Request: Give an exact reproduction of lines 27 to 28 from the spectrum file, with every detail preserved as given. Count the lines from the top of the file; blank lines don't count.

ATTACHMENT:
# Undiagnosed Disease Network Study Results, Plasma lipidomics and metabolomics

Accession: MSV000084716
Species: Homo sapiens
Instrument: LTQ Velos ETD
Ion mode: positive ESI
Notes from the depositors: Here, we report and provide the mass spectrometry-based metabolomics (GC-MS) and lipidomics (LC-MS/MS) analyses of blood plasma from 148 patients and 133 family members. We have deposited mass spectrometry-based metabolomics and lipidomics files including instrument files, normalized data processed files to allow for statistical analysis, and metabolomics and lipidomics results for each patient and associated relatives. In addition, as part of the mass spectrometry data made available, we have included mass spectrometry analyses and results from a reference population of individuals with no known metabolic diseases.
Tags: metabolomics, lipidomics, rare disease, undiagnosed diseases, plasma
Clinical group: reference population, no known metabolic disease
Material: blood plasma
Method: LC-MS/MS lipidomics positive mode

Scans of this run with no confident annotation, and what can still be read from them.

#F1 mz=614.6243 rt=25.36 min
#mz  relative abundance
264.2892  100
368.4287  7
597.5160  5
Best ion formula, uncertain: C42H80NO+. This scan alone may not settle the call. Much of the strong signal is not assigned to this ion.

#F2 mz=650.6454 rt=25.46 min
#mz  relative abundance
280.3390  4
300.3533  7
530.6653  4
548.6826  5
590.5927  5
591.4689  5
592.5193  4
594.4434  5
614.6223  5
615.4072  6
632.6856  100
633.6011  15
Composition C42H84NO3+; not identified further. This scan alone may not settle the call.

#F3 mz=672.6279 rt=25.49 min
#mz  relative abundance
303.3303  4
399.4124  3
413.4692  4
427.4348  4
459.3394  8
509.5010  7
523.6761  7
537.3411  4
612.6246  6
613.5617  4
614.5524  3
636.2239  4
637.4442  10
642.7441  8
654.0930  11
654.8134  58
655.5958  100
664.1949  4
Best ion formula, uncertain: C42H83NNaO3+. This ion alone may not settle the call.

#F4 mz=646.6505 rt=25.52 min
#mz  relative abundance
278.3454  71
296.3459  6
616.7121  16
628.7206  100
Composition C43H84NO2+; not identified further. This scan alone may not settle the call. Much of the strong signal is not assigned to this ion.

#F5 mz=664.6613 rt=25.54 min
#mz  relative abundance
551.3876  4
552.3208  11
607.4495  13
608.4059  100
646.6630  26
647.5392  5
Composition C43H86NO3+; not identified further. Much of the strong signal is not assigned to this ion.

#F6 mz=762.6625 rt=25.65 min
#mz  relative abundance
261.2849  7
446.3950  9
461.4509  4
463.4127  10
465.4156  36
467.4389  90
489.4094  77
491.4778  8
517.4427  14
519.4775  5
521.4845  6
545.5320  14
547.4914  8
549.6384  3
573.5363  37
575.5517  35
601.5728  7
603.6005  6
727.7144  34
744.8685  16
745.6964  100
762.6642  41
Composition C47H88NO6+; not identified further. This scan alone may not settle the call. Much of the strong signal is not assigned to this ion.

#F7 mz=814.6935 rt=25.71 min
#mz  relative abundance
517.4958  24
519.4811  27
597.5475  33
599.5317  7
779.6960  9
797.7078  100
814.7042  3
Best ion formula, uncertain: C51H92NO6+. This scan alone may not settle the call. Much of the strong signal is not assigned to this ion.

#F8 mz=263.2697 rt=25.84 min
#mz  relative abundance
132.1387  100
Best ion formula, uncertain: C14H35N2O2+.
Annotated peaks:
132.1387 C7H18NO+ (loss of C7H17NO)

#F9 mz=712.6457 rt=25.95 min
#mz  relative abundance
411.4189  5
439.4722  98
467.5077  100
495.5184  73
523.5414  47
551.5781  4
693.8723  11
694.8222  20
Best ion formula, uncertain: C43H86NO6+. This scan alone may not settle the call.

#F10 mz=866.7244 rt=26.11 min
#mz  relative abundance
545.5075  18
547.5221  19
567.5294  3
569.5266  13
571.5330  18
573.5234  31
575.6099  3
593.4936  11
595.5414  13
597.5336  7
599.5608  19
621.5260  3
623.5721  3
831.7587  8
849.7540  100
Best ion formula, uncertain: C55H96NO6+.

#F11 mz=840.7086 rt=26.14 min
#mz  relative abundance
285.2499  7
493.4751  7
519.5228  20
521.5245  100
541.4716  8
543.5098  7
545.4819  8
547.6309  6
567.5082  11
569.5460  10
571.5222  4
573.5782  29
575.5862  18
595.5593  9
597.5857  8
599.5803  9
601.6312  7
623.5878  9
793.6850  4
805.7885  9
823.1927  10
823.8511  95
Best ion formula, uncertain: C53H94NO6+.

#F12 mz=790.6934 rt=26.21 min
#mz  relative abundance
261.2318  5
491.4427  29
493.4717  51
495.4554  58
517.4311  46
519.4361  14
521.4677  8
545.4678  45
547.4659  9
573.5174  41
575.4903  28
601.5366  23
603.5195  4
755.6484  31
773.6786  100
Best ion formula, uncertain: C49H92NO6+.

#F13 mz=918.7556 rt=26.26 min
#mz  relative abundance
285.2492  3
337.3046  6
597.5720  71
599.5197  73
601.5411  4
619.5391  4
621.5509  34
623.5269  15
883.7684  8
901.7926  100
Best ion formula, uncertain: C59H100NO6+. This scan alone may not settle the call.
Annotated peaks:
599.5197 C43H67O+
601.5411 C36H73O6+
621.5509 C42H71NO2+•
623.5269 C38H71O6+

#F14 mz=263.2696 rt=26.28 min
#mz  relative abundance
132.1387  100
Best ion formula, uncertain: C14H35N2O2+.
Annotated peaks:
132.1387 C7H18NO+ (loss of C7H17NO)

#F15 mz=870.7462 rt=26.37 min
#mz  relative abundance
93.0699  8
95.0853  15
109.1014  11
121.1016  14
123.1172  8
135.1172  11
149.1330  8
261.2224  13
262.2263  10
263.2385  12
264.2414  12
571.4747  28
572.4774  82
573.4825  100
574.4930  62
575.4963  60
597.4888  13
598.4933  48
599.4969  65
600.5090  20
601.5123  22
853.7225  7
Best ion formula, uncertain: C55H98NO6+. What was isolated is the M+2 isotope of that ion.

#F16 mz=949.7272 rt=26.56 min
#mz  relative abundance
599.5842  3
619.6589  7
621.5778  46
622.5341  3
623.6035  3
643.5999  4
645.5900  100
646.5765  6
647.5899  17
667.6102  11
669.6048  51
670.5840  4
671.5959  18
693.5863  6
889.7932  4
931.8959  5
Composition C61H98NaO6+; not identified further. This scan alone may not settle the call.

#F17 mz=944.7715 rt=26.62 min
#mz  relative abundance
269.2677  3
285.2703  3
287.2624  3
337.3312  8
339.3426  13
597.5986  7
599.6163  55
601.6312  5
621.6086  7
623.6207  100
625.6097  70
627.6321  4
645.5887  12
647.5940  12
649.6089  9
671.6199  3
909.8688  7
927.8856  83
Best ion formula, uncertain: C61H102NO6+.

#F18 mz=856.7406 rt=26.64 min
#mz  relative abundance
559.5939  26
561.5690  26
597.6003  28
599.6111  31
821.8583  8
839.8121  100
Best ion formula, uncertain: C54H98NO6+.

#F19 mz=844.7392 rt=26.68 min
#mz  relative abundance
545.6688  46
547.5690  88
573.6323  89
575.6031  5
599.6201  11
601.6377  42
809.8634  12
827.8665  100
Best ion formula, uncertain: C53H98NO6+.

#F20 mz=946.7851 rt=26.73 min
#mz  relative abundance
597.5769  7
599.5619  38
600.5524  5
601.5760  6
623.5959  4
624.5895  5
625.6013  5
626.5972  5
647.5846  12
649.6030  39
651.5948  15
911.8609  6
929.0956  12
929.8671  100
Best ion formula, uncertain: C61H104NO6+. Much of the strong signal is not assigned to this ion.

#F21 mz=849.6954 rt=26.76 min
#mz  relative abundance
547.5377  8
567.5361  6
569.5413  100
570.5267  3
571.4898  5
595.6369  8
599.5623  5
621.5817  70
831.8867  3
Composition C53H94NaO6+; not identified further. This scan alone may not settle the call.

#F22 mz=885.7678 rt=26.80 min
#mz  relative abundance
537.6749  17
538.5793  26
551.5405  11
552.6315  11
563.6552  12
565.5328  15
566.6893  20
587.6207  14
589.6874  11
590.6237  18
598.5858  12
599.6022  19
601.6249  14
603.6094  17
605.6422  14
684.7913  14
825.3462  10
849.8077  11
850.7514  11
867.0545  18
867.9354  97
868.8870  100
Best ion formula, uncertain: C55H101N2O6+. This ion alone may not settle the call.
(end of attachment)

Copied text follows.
594.4434  5
614.6223  5